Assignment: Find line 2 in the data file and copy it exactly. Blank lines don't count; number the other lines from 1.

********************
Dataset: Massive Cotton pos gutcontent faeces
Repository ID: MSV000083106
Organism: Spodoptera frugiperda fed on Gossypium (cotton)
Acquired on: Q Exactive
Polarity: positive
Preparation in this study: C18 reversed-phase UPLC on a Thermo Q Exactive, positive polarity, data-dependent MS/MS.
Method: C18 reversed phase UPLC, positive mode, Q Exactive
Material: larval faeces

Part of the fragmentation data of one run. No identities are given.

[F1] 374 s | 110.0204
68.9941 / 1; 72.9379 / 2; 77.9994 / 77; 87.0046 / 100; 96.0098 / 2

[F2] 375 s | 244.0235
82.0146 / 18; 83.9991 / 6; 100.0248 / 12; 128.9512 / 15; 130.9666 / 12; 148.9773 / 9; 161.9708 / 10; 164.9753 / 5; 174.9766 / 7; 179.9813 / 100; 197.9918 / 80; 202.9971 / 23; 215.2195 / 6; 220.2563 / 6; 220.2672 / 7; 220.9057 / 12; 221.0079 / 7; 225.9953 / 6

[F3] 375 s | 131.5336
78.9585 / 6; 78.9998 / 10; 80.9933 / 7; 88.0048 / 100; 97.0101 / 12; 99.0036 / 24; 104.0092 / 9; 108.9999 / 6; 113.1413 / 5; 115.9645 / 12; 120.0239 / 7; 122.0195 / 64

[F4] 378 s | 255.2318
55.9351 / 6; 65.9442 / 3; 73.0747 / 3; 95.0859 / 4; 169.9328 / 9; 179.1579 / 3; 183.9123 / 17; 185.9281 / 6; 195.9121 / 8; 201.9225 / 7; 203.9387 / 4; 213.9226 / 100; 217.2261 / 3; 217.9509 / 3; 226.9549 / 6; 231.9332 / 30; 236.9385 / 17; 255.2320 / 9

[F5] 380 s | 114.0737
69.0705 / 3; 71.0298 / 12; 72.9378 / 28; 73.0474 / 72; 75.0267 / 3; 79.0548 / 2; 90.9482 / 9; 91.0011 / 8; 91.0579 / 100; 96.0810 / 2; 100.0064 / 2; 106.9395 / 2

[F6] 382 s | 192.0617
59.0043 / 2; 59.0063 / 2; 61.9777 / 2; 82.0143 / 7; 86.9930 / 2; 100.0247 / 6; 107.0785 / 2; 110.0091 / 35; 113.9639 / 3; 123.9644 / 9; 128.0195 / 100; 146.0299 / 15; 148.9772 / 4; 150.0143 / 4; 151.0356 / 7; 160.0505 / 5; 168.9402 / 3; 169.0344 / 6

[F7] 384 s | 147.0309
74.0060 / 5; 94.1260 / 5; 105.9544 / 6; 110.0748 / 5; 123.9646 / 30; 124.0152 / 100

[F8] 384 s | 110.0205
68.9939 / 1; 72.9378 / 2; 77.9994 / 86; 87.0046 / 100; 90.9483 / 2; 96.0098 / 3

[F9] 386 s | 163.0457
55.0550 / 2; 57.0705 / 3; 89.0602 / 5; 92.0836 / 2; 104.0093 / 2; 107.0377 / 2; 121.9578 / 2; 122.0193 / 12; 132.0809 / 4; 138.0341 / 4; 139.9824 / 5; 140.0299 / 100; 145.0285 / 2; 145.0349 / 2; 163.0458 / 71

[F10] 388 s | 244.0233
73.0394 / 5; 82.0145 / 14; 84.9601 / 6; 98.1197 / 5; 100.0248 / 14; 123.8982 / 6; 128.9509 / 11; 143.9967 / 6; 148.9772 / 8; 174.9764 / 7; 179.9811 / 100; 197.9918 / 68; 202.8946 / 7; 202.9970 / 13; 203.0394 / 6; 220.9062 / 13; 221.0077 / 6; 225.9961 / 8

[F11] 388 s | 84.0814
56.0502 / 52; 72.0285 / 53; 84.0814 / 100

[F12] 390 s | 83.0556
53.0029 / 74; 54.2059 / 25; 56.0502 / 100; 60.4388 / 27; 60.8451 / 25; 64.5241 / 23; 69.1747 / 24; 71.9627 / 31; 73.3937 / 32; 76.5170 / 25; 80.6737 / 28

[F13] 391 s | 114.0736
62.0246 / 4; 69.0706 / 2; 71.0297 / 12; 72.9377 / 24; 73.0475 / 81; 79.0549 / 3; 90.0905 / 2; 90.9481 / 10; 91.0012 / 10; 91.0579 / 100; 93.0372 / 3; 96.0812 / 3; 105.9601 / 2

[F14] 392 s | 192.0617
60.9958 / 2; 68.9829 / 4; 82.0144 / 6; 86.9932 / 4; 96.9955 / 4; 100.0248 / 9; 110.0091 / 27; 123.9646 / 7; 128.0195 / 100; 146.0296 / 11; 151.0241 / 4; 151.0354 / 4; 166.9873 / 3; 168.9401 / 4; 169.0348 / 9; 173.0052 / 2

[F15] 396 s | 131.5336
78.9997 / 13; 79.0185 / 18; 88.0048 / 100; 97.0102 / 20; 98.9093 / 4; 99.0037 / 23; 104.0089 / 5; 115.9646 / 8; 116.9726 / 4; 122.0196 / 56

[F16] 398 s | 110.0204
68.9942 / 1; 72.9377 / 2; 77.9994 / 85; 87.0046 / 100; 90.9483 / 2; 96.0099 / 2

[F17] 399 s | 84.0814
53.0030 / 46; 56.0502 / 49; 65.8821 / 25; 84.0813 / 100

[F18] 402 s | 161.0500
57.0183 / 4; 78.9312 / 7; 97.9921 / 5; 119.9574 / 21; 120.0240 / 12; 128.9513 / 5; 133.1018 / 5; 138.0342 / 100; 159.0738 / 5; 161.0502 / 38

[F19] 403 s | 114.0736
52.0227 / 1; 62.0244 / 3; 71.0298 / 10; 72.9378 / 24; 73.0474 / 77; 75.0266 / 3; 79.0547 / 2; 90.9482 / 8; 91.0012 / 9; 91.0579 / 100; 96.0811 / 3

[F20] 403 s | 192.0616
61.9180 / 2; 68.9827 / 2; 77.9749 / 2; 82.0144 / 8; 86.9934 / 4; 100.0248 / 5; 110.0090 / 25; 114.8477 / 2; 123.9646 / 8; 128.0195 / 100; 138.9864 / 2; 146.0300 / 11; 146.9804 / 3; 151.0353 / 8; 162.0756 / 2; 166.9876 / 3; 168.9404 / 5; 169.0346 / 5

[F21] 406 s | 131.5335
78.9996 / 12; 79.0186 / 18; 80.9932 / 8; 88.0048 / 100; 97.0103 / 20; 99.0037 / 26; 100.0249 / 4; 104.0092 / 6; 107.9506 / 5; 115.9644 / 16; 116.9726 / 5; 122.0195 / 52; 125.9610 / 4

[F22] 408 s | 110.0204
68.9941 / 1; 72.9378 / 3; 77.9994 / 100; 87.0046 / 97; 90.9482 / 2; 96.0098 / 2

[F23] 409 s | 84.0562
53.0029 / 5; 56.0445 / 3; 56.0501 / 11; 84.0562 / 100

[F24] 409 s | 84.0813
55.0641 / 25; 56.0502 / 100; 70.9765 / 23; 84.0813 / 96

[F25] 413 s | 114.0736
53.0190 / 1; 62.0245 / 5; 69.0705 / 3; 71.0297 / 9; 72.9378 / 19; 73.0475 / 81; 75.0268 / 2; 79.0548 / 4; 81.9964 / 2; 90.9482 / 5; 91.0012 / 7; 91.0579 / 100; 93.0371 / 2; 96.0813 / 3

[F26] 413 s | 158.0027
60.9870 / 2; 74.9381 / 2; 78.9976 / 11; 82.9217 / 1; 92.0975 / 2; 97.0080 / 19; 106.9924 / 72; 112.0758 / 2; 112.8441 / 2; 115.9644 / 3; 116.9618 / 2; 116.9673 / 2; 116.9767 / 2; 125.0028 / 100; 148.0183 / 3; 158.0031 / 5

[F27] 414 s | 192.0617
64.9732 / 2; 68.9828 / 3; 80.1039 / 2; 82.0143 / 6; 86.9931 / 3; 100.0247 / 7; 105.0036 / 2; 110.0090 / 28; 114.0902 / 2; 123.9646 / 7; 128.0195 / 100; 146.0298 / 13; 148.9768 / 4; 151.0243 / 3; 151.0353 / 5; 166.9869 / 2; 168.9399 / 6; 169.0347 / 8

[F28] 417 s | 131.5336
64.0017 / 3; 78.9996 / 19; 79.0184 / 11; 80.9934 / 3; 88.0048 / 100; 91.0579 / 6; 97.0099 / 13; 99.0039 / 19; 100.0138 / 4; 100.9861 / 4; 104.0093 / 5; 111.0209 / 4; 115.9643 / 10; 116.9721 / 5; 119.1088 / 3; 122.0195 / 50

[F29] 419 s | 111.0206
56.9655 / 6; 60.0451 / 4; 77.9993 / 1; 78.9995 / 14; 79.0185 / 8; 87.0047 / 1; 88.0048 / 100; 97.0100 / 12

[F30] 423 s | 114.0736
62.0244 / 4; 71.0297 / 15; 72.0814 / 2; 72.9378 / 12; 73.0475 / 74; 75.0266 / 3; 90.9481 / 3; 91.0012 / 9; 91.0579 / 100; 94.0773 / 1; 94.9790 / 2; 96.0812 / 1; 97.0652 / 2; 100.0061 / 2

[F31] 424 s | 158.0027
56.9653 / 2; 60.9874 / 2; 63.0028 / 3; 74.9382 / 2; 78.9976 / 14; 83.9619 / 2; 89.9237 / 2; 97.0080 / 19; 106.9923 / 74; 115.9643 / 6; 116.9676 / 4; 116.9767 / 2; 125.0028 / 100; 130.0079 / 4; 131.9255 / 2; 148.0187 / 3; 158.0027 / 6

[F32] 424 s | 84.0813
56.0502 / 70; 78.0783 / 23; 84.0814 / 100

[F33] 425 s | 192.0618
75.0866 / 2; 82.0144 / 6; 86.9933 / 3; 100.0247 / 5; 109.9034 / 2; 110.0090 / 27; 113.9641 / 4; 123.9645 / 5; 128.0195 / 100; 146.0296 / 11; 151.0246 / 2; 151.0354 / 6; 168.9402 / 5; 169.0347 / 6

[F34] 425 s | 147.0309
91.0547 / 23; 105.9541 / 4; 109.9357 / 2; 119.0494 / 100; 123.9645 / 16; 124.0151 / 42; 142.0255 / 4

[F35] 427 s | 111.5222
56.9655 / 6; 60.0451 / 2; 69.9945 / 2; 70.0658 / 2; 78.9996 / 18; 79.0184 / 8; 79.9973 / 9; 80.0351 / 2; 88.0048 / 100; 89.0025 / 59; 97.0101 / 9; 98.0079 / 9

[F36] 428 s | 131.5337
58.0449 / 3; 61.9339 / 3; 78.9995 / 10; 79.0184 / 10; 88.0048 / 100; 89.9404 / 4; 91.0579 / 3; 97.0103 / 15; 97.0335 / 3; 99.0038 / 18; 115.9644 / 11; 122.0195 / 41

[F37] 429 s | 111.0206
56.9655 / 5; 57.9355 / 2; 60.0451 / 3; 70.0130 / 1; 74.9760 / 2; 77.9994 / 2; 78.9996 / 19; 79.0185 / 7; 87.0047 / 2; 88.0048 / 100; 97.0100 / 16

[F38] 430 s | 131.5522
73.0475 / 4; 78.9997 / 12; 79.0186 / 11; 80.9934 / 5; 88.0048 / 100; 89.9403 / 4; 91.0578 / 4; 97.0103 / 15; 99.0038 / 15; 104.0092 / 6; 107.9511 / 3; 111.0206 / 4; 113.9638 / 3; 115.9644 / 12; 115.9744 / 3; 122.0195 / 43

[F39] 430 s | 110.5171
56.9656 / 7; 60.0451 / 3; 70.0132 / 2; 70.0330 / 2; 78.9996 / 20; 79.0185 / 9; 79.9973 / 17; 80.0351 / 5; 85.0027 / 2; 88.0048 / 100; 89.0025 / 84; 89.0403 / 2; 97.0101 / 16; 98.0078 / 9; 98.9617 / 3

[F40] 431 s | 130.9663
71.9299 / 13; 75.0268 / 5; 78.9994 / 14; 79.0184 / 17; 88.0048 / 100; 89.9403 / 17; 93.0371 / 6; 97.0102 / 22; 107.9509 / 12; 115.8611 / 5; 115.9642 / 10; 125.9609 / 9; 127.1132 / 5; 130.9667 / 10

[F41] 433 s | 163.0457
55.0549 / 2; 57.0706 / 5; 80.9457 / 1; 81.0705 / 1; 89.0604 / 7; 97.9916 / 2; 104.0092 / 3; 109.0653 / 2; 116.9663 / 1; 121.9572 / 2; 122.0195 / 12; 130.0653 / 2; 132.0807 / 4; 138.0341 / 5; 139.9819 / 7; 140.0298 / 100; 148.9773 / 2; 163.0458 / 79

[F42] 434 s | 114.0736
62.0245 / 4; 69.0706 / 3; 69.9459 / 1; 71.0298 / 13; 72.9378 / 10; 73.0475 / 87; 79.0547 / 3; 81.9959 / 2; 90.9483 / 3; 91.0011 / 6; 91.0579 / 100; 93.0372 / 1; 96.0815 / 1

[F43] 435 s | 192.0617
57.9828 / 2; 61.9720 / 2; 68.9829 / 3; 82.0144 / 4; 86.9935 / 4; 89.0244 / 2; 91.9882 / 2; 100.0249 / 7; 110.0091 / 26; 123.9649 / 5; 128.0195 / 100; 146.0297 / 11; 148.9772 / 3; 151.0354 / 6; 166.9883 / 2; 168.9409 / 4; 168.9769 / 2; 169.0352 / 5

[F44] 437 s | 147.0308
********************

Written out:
Repository ID: MSV000083106